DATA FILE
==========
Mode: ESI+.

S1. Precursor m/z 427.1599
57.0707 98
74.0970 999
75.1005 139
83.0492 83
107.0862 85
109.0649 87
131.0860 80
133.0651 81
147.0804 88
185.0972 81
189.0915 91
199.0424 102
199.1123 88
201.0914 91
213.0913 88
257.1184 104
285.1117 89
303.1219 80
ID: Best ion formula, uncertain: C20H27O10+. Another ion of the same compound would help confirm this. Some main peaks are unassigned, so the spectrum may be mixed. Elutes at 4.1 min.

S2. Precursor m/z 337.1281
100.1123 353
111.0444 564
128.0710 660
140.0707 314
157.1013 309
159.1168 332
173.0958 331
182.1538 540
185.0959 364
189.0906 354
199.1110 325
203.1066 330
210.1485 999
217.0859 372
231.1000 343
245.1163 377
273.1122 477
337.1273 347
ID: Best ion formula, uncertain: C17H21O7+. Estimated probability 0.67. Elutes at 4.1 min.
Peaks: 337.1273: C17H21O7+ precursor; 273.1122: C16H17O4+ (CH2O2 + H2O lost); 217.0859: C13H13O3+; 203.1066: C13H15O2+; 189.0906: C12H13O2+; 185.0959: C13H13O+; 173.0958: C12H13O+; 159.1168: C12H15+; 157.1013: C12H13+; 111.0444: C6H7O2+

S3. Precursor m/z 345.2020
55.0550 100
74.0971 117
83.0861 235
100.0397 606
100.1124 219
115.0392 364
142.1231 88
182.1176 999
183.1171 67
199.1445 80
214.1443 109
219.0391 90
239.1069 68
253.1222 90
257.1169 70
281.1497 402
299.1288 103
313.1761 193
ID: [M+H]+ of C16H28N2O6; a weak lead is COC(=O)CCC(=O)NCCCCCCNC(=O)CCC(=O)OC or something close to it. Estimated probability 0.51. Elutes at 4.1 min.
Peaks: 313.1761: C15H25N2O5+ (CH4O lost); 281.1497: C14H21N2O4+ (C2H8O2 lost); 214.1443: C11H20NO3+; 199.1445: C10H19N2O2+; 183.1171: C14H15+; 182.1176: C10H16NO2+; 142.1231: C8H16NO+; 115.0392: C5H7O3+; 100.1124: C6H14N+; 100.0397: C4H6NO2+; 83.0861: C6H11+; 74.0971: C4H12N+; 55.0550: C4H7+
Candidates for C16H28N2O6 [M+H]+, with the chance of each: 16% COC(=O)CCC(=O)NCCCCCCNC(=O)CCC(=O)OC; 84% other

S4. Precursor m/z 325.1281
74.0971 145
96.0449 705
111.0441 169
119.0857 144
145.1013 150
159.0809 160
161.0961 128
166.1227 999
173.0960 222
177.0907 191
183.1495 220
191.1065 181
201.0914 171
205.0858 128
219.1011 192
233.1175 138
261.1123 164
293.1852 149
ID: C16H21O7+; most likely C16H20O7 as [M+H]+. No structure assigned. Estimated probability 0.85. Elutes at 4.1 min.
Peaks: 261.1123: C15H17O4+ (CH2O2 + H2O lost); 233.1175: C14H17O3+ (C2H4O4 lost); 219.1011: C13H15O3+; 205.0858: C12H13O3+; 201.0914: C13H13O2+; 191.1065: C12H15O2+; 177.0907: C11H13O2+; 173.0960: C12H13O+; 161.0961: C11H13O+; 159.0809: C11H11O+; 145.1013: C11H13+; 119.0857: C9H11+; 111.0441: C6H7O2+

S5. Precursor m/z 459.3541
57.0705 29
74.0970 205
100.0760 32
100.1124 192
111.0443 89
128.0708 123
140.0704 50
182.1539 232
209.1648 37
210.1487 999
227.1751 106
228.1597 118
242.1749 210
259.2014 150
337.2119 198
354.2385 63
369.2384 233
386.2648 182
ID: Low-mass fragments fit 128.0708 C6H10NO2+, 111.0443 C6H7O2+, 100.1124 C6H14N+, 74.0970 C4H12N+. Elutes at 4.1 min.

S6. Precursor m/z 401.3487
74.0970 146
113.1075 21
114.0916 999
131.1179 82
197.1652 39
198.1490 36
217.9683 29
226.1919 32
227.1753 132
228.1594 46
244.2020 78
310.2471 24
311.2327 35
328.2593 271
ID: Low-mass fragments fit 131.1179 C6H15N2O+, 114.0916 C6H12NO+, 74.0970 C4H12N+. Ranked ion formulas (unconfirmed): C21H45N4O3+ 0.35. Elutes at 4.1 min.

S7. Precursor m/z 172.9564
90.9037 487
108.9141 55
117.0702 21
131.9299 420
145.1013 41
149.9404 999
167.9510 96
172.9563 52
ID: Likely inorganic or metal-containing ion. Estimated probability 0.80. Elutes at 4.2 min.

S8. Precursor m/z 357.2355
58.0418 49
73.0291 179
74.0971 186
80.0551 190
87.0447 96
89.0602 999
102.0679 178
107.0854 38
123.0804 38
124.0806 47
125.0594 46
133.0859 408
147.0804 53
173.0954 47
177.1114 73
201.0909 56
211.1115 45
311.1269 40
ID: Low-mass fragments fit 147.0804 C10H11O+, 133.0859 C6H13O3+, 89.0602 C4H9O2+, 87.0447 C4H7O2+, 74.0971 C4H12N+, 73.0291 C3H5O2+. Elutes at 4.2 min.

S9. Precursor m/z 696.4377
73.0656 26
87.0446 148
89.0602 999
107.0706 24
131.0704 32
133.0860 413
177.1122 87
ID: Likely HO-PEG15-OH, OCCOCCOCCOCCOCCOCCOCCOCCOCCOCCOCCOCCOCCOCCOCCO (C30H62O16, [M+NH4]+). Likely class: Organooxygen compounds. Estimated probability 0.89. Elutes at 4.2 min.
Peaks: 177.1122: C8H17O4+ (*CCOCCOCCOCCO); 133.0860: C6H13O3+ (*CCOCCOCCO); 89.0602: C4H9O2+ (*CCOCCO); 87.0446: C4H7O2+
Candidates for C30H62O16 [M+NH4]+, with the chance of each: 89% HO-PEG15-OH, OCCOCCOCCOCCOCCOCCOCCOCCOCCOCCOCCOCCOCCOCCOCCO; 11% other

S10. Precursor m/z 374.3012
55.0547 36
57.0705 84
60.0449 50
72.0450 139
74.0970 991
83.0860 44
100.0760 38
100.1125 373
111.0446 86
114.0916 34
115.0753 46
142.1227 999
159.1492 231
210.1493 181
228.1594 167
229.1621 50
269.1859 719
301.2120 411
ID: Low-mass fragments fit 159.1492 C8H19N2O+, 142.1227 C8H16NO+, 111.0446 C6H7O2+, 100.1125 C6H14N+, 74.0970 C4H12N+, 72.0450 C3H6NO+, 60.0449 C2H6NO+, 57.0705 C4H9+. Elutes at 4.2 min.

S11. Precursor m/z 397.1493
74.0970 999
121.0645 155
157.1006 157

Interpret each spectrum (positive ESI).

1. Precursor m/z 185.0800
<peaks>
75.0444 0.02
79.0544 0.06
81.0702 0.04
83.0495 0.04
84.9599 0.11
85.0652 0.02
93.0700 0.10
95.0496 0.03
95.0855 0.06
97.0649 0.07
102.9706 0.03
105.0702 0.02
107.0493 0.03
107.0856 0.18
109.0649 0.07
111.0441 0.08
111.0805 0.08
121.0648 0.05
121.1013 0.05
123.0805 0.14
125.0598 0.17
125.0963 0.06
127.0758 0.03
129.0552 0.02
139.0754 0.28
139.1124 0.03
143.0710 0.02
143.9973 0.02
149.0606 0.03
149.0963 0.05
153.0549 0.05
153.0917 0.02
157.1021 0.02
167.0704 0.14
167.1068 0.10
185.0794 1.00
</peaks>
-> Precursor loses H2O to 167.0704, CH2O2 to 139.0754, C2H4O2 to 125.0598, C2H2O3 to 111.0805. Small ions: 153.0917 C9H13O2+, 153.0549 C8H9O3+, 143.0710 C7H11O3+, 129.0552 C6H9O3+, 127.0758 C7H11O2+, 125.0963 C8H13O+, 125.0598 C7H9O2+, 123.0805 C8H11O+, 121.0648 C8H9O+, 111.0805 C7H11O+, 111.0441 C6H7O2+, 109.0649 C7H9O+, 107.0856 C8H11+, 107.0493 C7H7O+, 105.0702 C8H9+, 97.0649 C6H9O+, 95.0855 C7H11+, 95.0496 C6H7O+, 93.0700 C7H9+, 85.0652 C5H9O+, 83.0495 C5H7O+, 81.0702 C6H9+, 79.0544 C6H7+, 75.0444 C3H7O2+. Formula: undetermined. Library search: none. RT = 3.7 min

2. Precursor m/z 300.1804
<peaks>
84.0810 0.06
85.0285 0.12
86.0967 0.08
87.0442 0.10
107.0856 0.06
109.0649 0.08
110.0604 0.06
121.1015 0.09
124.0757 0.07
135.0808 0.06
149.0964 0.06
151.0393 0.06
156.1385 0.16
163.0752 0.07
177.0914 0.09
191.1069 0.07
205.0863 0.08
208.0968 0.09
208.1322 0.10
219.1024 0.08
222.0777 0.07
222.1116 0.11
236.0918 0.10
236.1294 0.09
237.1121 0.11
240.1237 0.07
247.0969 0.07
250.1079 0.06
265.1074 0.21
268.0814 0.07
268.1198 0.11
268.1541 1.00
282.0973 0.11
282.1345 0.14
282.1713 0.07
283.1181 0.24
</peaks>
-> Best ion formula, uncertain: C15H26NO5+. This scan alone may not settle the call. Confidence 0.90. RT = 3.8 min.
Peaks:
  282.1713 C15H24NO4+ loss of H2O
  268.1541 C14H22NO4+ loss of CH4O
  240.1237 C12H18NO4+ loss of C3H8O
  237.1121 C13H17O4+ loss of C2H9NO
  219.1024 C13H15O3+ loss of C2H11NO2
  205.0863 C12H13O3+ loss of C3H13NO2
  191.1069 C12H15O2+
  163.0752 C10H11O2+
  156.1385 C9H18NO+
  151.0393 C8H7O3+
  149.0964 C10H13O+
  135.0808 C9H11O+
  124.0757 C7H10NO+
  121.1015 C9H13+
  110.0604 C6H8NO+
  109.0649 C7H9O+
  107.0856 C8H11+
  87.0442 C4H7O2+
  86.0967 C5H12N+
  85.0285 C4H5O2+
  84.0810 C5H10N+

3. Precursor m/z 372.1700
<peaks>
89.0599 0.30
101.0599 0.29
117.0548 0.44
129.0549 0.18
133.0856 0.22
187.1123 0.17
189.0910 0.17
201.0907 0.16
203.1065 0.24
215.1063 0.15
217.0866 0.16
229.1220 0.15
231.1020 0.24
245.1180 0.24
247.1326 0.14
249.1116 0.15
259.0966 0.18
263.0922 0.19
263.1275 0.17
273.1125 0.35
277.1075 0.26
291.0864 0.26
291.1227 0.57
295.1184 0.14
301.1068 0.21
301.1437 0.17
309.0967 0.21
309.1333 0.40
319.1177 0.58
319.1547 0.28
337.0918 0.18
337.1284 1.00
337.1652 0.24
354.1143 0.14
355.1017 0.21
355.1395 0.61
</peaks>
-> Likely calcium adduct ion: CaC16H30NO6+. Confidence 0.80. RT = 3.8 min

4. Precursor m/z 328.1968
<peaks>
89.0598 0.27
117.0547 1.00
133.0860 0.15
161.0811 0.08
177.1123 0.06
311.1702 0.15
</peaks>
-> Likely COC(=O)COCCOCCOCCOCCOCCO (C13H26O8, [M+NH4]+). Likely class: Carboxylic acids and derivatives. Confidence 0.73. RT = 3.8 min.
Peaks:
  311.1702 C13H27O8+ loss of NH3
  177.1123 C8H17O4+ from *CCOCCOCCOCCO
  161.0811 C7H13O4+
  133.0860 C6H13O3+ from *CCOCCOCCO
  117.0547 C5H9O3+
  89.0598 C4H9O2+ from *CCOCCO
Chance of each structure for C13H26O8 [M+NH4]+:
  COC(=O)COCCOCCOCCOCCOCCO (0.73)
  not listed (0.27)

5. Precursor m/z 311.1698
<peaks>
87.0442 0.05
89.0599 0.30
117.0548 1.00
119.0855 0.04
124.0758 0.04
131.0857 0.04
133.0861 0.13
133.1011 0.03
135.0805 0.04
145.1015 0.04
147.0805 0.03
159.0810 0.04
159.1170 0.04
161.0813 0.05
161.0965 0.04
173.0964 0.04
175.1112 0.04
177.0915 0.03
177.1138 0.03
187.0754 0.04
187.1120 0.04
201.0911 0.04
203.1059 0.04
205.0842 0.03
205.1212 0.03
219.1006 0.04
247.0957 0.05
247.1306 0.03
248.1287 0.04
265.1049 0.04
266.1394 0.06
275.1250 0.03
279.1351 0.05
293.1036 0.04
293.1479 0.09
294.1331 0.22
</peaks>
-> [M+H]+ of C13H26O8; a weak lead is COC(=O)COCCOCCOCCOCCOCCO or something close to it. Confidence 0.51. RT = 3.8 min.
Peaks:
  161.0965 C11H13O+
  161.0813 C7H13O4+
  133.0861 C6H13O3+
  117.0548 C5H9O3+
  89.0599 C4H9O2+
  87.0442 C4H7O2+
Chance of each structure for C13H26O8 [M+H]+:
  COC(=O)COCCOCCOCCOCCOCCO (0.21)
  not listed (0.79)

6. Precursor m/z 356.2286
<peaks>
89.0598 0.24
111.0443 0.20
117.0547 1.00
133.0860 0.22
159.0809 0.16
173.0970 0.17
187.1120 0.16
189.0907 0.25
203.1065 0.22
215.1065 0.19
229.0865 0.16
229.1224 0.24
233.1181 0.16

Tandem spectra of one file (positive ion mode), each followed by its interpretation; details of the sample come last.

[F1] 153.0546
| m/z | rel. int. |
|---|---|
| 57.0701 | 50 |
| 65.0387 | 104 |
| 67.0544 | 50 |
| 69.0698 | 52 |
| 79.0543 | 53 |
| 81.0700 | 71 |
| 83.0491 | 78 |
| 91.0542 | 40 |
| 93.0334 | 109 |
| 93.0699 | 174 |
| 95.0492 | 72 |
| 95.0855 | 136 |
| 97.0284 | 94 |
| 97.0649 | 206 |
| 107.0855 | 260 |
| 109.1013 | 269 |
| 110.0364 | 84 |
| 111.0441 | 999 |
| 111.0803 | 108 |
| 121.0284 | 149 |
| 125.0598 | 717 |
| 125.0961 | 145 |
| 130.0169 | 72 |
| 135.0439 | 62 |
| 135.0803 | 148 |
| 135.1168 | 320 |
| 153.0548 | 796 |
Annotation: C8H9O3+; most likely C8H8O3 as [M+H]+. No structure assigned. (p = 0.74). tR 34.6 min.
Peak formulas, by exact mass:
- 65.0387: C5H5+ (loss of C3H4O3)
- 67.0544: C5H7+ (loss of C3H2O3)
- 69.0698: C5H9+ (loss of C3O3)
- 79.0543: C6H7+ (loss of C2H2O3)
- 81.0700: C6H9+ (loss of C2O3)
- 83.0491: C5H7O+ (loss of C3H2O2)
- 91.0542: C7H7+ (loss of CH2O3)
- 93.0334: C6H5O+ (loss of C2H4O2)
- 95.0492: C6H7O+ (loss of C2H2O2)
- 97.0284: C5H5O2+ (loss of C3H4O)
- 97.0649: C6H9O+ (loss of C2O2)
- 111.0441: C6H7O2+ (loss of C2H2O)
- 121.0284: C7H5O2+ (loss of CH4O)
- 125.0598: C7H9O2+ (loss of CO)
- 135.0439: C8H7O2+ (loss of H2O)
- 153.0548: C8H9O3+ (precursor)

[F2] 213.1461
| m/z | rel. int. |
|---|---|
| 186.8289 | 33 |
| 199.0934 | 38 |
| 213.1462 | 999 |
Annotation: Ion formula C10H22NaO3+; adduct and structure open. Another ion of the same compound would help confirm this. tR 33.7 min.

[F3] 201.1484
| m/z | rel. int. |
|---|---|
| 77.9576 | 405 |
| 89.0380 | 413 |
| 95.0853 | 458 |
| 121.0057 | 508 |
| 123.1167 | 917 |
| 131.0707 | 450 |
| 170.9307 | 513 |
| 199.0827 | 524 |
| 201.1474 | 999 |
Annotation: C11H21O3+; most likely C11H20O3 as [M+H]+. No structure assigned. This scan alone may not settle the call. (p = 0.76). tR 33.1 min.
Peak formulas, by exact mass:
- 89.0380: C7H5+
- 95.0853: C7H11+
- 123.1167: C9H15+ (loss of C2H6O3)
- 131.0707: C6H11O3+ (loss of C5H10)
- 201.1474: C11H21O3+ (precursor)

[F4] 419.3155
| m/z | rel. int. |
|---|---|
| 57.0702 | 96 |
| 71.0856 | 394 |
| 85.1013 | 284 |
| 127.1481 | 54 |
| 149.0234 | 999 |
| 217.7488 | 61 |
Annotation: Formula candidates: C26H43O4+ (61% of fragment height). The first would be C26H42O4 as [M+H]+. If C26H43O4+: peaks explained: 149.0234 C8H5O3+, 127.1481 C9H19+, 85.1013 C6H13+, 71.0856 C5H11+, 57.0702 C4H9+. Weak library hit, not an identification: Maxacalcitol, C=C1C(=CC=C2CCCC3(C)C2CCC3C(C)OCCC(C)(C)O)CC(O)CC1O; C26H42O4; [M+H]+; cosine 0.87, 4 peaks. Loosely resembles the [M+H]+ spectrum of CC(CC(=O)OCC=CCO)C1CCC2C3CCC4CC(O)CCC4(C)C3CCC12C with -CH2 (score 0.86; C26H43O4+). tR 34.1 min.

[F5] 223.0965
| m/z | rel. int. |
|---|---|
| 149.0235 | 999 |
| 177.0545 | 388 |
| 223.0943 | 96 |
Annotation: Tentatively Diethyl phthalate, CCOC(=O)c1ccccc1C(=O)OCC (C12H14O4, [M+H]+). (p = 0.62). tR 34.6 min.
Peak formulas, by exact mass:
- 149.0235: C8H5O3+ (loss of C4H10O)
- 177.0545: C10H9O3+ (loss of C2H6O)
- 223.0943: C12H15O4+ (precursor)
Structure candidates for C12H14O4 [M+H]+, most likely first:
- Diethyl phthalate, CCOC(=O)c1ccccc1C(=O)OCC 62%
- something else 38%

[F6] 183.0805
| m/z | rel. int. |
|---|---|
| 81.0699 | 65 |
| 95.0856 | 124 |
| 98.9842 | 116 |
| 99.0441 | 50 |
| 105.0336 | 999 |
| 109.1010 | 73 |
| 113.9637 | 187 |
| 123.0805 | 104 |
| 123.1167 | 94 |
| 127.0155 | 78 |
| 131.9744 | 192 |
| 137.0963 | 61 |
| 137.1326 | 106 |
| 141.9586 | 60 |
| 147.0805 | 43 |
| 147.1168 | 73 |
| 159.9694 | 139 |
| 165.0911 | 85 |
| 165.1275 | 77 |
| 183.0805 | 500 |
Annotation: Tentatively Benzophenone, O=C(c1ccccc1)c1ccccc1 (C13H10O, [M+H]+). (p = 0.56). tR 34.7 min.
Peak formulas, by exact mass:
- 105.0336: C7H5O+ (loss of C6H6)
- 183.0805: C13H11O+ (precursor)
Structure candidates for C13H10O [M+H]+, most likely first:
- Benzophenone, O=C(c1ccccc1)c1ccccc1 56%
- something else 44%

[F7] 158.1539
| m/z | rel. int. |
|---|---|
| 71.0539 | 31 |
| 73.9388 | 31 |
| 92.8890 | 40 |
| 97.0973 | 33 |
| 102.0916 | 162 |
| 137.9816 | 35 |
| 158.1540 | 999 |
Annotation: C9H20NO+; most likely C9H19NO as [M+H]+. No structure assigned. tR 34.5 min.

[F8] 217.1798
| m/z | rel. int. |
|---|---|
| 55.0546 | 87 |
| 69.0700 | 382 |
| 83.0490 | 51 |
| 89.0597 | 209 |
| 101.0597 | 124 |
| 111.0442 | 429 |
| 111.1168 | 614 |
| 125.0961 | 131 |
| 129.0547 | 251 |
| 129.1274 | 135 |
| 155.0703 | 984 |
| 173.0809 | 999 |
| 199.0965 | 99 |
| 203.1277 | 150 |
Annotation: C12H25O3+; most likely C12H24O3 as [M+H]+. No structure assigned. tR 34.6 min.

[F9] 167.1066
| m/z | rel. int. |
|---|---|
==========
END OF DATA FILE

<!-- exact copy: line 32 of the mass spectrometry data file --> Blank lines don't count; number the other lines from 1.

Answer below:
189.0906 354